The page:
Tech Companies Up Their Game Vying for Pentagon Cloud Contract


A lucrative contract to provide cloud services to the Pentagon is coming up for bid, and the large US technology companies are jockeying for position, hoping to supplant traditional military contractors.

The US Department of Defense’s plan to award a cloud computing contract worth several billion dollars has triggered a frenzy within the tech community. Amazon, Microsoft, Oracle and other big companies are jostling to assure the military they are the right fit for its needs.

Under the 10-year contract, expected to be awarded in September, the winner would provide cloud services to the Department of Defense, which is in the process of overhauling its entire IT system for all of its 17 US intelligence agencies.
Cloud Services Providers Raw HTML Module

Fruitful Future

“The company that wins the contract will also have a foot in the door for future Pentagon work, as the Department of Defense looks to rapidly expand its artificial intelligence capabilities,” notes Gizmondo reporter Kate Conger.

Amazon Web Services is considered a favored choice because of its well-established position in the cloud services sector. It is estimated to control nearly 50% of the cloud market, compared with Microsoft’s Azure second place position with just 7%.

“Unless the Pentagon changes course and decides to use multiple cloud providers, instead of awarding the contract to a single provider, Amazon seems like a shoo-in” says Business Insider’s Hayley Peterson.

Amazon Web Services also gets a boost from its existing track record in the intelligence community, courtesy of its multi-million-dollar 2013 cloud contract with the Central Intelligence Agency for an onsite cloud facility.

Cloud Security Kicks Off

The new cloud services contract started life as part of the renewal of a prior contract with Dell, which subcontracts its government work to Microsoft. The Joint Enterprise Defense Infrastructure (JEDI) upgrade project will give the 17 intelligence agencies within the Department of Defense more options for data storage and analysis.

Microsoft and Dell recently concluded a joint licensing agreement with the Pentagon for the Azure and Office 365 cloud services, and the partners hope their existing relationship will provide enough of a competitive edge.

“This agreement bolsters Microsoft’s position as a leading government cloud provider delivering advanced capabilities to further the intelligence community’s national security mission,” MicrosoftOpens a new window says. “We are deeply committed to continue to… serve the full spectrum of intelligence community initiatives across all its agencies.”

As appetite grows in the intelligence world for accessing and sharing classified information via the cloud, Amazon, Microsoft and other providers have pushed hard to develop services that meet strict security requirements to keep such information out of unwanted hands. Microsoft’s Azure Government Services has already received the second-highest level of security clearance.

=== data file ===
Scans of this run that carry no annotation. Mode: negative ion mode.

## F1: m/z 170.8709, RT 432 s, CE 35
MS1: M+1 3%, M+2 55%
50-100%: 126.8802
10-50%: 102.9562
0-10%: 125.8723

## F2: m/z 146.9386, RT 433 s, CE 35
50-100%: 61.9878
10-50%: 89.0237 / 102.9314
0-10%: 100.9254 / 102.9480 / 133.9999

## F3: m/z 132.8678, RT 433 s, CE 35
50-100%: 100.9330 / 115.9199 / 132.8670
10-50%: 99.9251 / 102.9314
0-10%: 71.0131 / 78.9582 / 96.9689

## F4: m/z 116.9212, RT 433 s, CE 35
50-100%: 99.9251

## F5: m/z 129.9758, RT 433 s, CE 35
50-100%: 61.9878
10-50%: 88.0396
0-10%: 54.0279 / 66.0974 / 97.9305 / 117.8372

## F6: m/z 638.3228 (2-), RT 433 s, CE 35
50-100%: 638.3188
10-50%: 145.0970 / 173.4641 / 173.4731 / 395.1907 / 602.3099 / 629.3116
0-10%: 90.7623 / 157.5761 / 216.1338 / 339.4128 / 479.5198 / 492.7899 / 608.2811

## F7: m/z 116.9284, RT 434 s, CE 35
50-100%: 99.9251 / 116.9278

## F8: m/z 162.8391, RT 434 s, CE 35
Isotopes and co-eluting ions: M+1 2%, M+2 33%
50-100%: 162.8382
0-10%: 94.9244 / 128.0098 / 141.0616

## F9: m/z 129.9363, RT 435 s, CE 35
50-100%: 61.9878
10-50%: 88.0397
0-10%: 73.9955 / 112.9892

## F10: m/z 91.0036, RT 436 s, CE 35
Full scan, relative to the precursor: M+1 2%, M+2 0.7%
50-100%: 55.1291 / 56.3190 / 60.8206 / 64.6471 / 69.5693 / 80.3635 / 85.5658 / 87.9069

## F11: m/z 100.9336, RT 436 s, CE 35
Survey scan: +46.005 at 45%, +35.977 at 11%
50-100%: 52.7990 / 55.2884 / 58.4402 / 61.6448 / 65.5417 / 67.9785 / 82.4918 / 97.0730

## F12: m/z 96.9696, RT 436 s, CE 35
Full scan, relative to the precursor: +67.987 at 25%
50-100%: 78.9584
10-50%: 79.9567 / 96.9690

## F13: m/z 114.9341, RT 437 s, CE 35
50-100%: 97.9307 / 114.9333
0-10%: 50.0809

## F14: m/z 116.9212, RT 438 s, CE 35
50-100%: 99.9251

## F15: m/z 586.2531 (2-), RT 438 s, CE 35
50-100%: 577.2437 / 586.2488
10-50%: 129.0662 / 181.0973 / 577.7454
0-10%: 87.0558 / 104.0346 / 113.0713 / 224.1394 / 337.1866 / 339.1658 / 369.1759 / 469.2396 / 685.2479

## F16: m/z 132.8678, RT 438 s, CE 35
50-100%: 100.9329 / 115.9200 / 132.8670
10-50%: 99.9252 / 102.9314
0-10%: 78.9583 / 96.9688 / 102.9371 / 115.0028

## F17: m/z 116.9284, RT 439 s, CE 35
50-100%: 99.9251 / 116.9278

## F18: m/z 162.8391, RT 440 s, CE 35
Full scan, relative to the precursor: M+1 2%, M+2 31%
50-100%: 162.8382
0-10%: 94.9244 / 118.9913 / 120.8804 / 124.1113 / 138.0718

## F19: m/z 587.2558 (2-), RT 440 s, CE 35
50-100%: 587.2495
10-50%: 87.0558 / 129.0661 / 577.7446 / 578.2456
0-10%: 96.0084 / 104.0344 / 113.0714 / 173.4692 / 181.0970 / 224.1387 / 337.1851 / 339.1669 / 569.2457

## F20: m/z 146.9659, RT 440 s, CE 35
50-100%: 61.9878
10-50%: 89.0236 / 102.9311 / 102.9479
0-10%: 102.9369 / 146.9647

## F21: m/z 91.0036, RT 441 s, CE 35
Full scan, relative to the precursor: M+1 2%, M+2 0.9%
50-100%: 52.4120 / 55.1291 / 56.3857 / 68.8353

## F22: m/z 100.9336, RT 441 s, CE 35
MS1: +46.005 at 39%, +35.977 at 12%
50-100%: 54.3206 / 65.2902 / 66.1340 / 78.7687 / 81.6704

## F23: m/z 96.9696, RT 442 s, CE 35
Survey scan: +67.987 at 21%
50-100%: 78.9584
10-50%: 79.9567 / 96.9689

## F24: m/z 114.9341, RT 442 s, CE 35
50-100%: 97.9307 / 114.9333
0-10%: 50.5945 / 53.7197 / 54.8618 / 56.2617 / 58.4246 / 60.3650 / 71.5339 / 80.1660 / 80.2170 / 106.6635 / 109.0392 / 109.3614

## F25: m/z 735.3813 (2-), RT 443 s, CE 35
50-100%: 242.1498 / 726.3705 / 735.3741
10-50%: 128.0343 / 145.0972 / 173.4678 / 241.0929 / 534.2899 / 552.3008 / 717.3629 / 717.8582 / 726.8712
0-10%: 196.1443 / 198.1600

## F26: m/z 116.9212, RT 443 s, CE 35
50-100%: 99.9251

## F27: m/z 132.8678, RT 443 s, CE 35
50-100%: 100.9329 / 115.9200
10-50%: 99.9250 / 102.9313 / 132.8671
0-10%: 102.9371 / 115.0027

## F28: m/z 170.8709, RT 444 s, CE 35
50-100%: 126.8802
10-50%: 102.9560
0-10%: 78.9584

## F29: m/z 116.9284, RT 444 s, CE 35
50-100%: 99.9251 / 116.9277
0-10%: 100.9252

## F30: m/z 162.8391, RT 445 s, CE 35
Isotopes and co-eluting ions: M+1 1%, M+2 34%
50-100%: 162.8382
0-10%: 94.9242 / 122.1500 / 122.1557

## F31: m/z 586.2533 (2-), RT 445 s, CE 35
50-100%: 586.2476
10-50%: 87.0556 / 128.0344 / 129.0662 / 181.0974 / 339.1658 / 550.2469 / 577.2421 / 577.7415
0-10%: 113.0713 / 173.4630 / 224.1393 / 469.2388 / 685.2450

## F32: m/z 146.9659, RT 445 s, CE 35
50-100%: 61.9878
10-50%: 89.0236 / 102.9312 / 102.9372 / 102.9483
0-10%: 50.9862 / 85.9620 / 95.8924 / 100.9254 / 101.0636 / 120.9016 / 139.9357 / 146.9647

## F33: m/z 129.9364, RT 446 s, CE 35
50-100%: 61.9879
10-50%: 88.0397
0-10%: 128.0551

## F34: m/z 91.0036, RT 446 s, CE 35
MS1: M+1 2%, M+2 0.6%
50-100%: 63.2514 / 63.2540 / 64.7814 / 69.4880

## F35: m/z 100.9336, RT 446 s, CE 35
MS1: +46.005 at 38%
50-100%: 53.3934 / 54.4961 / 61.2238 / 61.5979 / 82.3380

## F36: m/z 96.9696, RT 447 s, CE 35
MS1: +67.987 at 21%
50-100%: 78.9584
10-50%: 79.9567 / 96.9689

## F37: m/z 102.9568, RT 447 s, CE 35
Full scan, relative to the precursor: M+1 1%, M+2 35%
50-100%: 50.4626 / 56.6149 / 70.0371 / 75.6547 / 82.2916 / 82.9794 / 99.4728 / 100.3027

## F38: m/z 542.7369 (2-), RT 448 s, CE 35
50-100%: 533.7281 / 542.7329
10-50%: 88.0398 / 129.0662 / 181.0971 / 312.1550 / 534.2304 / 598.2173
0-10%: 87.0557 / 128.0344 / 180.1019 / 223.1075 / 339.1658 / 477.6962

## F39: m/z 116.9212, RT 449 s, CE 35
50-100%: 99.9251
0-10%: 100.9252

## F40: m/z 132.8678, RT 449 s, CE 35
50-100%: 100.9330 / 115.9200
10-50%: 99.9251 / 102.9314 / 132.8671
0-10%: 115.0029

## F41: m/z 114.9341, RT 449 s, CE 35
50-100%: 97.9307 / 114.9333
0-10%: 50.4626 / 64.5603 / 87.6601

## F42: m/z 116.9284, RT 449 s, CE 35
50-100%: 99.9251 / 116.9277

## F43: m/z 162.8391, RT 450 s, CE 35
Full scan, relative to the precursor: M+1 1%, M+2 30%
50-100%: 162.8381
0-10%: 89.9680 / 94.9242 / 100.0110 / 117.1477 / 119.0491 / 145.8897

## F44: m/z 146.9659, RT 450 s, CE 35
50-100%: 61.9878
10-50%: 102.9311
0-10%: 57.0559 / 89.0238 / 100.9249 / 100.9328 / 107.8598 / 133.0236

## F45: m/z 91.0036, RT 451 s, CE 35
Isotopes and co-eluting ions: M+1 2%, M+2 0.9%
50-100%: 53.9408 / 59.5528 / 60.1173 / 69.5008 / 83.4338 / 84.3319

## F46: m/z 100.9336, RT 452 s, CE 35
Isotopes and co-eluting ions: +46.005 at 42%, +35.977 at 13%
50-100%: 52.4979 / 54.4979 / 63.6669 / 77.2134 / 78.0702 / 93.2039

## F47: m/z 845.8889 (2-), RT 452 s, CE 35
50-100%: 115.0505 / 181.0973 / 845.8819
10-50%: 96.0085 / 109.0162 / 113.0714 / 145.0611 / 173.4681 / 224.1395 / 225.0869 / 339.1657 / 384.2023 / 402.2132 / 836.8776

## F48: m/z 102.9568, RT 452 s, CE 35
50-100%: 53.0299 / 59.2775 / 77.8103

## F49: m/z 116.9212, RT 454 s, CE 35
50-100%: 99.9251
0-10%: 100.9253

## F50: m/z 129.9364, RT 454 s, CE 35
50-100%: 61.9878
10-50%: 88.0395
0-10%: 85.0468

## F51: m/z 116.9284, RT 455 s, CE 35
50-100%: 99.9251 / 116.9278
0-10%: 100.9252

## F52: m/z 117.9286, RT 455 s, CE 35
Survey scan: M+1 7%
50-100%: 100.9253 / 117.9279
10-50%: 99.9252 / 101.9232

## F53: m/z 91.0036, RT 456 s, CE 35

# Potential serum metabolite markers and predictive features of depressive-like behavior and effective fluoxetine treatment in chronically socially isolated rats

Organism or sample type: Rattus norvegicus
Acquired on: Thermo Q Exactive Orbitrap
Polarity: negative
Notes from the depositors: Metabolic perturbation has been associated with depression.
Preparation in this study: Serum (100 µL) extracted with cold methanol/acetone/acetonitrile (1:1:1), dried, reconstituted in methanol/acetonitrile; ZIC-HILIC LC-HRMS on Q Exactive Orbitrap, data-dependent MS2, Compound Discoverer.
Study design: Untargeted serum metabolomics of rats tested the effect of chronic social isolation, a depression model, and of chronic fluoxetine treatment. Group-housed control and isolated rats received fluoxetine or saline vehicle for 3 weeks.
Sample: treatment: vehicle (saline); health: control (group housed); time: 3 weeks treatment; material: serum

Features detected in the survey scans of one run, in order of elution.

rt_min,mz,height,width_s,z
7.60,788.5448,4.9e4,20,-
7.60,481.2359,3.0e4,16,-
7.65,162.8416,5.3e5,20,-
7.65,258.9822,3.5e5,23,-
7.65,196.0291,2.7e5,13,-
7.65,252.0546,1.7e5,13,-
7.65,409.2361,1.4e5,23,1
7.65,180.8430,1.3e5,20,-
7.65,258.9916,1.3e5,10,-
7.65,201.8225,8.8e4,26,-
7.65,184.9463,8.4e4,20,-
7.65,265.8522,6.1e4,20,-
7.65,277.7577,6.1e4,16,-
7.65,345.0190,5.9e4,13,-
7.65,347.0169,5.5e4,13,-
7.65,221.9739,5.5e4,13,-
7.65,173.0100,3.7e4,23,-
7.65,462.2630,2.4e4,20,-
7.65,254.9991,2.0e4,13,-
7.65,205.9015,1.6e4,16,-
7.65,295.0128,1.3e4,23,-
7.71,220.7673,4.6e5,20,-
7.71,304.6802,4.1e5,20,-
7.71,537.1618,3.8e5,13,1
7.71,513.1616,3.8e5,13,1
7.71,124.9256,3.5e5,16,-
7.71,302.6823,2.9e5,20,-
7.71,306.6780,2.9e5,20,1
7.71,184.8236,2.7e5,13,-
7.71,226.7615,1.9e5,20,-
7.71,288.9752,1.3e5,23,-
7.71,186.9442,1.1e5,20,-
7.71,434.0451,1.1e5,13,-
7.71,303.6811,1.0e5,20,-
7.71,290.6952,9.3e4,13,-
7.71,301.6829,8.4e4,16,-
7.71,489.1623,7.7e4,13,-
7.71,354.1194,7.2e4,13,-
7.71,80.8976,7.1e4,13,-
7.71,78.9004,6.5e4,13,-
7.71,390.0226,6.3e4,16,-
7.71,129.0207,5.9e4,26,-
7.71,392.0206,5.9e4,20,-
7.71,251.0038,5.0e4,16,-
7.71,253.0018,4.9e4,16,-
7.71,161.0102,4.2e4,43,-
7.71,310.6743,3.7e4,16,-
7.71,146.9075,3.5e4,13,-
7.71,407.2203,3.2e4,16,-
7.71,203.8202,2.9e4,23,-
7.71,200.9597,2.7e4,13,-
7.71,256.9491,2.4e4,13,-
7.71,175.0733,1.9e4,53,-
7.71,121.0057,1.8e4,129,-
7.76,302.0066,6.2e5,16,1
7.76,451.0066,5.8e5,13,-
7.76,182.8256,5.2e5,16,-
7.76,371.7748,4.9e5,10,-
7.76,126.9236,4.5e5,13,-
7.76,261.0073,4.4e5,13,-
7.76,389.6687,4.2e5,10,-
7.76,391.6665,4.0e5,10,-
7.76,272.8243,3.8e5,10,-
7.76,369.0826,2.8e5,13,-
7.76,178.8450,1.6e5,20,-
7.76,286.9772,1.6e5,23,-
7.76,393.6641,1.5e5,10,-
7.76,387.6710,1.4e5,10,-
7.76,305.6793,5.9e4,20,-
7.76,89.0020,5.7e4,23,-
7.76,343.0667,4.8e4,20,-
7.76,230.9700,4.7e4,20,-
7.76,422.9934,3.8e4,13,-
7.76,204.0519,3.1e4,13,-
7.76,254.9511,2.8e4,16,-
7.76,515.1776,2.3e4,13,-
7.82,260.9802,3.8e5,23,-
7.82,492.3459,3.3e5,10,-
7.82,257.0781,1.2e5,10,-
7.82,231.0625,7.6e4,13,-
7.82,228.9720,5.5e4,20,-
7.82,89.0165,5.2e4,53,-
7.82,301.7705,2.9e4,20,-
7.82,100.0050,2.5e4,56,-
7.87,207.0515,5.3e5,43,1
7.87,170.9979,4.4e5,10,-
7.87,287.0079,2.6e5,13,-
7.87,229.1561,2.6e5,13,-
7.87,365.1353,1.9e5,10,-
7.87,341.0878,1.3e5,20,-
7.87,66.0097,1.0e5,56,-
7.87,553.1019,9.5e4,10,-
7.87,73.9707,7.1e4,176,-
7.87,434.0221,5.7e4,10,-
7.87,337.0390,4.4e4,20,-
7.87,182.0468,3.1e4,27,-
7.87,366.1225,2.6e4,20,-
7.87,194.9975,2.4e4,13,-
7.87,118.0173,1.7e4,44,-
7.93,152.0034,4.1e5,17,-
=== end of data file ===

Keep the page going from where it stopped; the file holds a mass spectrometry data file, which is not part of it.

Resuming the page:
Microsoft has also proposed developing a version of its blockchain technology to enable secure internet transactions through a shared ledger, rather than a central database that is easier to hack.

Monopoly Concerns

The single-bidder proposal has created uproar among other players in the tech world for the perceived advantage it would give Amazon to increase its dominance of the cloud services sectors. To push back, companies including SAP America, General Dynamics’ CSRA unit, Red Hat and VMware have publicly raised concern about the single-bidder approach, asking the government to restructure the contract to allow multiple bidders.

“The companies are banding together to fight the Pentagon’s plans to award it to a single bidder out of concern it could disrupt their established business model for obtaining military contracts,” says corporate influence analyst Naomi Nix.

In the face of the protest, the Pentagon has delayed the bidding process, and in May justified the single-vendor approach before Congress, citing costs and potential security issues.

“Requiring multiple vendors to provide cloud capabilities to the global tactical edge would require investment from each vendor to scale up their capabilities, adding expense without commensurate increase in capabilities,” Pentagon chief management officer John Gibson told Congress in May.

While the final version of the bidding terms are expected in coming days, the Pentagon has tried quell the protests by emphasizing that there will be more opportunities in the future for other vendors as the Department of Defense expands its cloud capabilities.

“I would characterize the cloud as we’re ushering in a new age of technology,” says Patrick Shanahan, the deputy secretary of the Department of Defense. “It’s a small step of many steps that are going to occur over the next many years. I don’t think any of us has a crystal ball that’ll even be able to say what it’s going to be like two years from now.”